Megan:           I would like for us to be a real brand. A brand that someone has actually heard of, and right now we are not very well known it takes a lot of convincing. So you have to convince people there’s nothing wrong with kiddos having their very own products. And you have to explain to people why the traditional formulas are not appropriate for growing bodies. The products are too heavy, they don’t wash out easily, the chemicals  have a biological immaturity that impairs a child’s ability to detoxify chemicals. They’re much worse on a child than they are on an adult. If we could be a more recognizable brand, those hurdles would instantly be overcome. I would like to be in other places. We just opened up the doors and said we were willing to be sold in other areas. And we now have three accounts in Canada, one in Singapore, and we’re going into the Middle East. So that’s really exciting. It’s exciting that someone in Dubai had even heard of my brand. They reached out to me and not the other way around. So it’s a dream. We started talking about having the labels be redone in Arabic, and it’s amazing to think that across the world somebody else could get it and could like it and could be a part of their daily routine. That’s really overwhelming and amazing.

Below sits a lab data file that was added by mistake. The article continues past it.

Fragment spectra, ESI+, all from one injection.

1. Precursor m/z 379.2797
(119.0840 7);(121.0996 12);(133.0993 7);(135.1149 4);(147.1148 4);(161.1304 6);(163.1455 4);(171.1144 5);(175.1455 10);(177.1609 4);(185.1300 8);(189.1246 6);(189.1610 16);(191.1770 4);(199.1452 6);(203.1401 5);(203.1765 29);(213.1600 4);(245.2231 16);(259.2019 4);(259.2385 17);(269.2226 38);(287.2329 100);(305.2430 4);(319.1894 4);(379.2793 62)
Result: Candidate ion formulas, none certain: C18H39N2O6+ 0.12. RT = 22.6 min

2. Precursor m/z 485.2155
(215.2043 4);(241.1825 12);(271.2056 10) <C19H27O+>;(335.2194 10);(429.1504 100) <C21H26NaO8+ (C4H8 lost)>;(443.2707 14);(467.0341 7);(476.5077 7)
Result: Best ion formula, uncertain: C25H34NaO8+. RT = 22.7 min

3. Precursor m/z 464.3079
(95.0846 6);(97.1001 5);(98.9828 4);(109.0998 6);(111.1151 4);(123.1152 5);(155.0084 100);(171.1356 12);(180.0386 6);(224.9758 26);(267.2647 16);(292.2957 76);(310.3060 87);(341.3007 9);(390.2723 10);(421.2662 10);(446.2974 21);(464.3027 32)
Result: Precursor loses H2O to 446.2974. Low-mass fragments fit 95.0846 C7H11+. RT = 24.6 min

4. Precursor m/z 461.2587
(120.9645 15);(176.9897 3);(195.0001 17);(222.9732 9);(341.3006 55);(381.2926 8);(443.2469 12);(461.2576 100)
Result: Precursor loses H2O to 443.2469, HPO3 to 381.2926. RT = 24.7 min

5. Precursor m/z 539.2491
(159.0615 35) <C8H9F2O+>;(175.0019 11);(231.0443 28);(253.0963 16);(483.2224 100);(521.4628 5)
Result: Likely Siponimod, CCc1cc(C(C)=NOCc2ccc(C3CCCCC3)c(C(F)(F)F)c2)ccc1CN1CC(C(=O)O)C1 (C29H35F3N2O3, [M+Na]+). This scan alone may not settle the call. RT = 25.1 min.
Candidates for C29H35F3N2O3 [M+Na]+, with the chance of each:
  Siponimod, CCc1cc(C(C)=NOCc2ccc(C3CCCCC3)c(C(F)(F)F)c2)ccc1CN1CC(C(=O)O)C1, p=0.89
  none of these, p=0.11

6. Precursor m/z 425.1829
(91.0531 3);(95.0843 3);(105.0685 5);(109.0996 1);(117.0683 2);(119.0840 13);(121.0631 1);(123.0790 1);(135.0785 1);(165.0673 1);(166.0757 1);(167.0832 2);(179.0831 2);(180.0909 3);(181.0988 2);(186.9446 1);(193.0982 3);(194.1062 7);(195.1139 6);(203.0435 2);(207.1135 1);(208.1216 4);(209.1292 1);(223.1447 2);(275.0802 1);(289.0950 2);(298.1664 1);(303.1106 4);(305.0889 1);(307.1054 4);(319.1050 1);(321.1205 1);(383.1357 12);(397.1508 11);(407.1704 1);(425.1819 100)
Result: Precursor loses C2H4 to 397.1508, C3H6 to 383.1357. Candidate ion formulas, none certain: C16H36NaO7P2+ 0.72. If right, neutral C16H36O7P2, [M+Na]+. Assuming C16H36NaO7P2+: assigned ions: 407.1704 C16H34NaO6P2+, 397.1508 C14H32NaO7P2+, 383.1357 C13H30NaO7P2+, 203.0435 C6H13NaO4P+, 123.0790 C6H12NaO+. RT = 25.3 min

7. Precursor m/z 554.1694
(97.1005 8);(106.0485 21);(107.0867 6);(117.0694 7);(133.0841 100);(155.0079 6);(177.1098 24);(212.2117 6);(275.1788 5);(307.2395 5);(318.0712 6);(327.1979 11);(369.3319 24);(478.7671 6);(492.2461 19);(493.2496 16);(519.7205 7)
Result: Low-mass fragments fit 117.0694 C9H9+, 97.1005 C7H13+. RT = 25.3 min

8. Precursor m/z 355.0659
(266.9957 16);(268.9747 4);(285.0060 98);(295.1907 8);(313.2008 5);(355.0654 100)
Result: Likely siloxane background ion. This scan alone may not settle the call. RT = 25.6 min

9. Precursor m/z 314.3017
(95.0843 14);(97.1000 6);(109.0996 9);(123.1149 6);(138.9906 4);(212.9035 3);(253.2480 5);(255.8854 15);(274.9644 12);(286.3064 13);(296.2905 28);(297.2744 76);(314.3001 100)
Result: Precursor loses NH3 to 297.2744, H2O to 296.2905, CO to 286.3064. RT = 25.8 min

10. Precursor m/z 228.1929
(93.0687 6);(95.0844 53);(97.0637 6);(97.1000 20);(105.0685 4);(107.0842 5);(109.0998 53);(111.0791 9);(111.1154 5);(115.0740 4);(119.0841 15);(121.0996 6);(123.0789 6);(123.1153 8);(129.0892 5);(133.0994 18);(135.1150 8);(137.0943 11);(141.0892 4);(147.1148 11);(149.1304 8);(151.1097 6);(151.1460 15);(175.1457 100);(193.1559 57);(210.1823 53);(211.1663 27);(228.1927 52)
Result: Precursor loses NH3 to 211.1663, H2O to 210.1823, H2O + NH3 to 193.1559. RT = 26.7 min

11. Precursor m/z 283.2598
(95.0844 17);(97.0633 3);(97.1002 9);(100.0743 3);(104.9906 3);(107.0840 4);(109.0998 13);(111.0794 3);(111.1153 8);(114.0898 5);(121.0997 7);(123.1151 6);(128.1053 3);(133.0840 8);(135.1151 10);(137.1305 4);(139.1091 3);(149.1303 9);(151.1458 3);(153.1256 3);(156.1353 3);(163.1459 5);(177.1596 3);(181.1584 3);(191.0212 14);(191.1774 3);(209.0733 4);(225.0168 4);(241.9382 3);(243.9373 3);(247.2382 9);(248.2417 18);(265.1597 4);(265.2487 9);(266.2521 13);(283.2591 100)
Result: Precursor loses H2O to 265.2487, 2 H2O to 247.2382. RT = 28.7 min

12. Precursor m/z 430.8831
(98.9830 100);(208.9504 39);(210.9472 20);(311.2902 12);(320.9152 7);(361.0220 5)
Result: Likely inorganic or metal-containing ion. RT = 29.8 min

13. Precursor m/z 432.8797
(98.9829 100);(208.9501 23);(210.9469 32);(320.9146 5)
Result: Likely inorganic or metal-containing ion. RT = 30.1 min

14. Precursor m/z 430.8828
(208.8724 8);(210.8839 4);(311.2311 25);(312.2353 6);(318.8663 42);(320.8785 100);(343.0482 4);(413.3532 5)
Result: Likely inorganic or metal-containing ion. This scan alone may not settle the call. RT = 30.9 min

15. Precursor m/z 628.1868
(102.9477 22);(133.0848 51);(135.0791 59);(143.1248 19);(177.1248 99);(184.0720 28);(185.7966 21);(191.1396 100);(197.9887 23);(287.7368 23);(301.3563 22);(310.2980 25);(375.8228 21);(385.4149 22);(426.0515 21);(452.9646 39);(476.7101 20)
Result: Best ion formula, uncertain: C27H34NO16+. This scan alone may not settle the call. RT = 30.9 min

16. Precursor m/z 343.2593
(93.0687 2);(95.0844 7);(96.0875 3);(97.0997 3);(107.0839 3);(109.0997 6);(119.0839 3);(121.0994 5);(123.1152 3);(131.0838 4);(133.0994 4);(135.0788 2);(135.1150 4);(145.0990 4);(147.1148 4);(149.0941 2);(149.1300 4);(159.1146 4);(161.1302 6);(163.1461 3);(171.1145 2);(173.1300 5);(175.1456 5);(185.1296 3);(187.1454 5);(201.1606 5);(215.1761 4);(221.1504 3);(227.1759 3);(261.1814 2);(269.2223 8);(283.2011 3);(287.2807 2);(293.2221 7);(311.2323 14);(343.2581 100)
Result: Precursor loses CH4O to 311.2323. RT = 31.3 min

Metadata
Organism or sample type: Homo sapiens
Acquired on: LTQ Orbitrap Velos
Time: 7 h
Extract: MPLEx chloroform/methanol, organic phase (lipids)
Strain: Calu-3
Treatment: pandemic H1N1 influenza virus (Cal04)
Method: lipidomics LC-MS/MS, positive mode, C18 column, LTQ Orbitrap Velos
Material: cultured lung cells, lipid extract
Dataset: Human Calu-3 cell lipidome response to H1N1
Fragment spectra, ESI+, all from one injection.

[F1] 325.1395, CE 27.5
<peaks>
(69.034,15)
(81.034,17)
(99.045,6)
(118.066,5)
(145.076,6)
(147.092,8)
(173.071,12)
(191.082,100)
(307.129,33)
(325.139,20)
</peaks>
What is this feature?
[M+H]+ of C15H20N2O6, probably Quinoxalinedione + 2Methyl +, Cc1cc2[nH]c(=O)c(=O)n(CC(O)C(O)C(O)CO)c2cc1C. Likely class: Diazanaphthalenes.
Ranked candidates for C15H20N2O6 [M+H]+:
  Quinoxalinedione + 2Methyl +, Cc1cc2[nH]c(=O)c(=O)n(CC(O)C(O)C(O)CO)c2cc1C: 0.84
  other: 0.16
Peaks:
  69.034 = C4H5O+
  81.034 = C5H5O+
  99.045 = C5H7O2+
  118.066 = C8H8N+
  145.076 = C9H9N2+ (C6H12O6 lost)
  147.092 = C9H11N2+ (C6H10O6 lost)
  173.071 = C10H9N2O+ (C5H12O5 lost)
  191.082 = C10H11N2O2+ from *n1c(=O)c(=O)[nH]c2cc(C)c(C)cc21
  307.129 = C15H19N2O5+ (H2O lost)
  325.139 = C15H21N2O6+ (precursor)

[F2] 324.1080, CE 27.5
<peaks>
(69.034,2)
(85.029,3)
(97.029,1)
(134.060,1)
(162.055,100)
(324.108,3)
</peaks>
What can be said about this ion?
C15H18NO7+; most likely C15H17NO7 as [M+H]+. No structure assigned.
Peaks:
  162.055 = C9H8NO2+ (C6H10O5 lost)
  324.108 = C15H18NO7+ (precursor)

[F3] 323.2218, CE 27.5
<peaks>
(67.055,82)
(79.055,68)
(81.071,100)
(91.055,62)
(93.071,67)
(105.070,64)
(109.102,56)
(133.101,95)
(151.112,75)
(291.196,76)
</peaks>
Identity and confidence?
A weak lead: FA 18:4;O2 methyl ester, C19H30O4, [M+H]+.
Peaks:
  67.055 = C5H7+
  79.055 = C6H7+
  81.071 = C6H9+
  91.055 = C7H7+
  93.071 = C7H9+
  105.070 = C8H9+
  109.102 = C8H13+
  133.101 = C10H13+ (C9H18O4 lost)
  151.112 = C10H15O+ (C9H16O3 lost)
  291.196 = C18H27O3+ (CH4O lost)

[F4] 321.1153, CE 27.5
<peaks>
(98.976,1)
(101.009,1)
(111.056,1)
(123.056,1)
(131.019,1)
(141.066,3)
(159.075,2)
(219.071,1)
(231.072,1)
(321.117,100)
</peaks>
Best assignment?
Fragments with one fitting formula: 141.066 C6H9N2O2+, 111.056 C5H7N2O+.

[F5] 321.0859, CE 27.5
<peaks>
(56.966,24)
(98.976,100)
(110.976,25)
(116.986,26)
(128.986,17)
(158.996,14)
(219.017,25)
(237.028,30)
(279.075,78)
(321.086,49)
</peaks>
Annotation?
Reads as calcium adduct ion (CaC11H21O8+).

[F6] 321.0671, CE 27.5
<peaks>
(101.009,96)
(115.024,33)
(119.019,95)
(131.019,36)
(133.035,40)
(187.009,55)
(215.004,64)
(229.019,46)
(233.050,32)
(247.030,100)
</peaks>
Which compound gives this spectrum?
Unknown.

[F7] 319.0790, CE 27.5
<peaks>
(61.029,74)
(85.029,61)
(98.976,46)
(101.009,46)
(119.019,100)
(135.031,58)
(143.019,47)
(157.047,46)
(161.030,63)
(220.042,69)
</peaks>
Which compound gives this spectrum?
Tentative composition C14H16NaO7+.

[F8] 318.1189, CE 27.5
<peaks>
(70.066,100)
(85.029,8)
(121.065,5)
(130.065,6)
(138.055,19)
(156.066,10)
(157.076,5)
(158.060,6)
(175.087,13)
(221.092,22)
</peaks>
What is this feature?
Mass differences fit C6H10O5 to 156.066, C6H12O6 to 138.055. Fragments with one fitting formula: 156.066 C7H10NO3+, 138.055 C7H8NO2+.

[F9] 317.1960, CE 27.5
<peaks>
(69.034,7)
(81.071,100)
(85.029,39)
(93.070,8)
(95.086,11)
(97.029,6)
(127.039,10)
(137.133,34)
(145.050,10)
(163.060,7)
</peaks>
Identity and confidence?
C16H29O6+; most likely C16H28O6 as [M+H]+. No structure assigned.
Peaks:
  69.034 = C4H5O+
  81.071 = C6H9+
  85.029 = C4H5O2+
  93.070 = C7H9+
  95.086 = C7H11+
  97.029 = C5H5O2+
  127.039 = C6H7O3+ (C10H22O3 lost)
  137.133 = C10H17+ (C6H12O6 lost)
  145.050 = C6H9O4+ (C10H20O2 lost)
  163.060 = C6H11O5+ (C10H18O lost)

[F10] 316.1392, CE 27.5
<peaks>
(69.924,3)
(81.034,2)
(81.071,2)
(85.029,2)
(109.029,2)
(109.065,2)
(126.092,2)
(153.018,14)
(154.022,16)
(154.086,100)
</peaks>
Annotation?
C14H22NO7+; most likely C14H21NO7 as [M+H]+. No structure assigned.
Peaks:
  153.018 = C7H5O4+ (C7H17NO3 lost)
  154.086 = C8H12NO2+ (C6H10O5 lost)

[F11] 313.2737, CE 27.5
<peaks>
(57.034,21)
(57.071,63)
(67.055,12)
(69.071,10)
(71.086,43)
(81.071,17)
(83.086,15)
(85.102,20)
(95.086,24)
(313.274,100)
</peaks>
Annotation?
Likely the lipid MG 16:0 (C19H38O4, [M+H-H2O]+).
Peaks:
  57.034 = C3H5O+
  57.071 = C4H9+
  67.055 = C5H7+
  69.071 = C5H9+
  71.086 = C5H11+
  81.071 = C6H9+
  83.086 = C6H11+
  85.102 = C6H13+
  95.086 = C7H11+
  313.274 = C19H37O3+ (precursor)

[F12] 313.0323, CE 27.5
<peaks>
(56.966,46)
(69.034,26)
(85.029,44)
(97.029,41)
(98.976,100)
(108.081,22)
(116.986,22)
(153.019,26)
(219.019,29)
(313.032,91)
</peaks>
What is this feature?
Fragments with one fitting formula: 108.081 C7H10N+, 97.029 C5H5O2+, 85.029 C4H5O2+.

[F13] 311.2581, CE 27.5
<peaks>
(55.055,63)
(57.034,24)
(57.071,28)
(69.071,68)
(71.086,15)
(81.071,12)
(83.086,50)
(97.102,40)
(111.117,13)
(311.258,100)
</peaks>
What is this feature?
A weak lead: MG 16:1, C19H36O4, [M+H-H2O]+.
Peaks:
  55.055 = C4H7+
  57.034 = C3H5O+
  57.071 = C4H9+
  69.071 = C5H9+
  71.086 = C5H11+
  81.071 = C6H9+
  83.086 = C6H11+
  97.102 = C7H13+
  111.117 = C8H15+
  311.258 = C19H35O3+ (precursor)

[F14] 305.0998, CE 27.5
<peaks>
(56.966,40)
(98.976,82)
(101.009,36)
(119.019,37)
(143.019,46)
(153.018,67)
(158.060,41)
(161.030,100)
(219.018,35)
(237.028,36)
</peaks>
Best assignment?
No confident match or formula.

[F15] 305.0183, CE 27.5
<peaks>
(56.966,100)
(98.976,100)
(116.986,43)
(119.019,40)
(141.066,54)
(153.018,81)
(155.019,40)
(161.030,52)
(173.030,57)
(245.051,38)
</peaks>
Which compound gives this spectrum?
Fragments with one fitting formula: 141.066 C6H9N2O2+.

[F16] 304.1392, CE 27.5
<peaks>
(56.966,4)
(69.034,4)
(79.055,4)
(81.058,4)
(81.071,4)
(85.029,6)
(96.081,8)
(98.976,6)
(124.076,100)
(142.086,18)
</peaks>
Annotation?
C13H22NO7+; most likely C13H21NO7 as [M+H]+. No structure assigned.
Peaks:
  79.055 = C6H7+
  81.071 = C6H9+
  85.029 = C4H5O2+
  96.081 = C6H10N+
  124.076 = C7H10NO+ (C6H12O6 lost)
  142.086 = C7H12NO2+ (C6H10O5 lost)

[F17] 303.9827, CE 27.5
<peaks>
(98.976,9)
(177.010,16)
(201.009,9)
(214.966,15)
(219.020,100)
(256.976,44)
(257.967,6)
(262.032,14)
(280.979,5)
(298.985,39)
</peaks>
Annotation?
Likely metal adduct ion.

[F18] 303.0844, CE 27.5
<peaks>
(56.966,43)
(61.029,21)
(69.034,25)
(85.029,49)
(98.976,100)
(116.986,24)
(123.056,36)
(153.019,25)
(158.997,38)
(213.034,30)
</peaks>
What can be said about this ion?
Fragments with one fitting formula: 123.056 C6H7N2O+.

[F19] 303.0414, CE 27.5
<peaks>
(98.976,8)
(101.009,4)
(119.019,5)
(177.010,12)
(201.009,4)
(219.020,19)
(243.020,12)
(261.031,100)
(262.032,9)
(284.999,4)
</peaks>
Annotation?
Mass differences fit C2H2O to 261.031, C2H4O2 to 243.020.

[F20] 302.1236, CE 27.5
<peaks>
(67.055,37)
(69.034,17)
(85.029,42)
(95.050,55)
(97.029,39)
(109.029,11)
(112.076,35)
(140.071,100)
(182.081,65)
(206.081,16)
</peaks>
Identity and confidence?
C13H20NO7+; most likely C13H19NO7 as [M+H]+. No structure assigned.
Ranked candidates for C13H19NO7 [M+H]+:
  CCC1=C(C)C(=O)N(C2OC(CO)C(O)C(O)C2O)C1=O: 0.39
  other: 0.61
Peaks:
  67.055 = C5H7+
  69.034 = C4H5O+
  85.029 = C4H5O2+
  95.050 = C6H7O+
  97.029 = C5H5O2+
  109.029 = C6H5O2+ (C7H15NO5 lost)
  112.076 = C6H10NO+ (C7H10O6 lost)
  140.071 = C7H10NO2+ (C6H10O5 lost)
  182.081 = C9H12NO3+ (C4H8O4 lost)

Rachel:          That is, that is. It’s something that you created, that you visualized, and brought to fruition, so amazing. Tell me a little bit about, throughout your whole journey, what would you have done differently looking back?

 

Megan:           I don’t think I would’ve done anything differently. I think I entered into an industry that I knew nothing about, and I think that naivety was a really good thing because I never would’ve had the confidence to do this had I known then what I know now. I always felt like this would be so much bigger than I was capable of doing, and I’ve learned that that’s not the case. People respond to authenticity. They get that you’re in this for the right reasons.  This has become my dream and I didn’t know that it ever would. But I don’t think that I would’ve had the courage to pursue it had I had all of the information. I think it was good, and you would get in and you’d have a small amount of success and then you realize that, holy cow, this is big. Until you have a little bit more and realize that it is big, but we can do it. Rome wasn’t built in a day, and so we started that process.

 

Rachel:          Yeah, that is awesome. Congratulations, again.

 

Megan:           Thank you.

 

Rachel:          I want to thank you for coming on and sharing your story. You are very authentic and very sincere. And I appreciate you being so open about everything from funding, to your manufacturing challenges. For the listeners and viewers out there that have watched, if you like what you heard, please sign up for our subscription at www.bestmomproducts.com where more interviews like this can be found.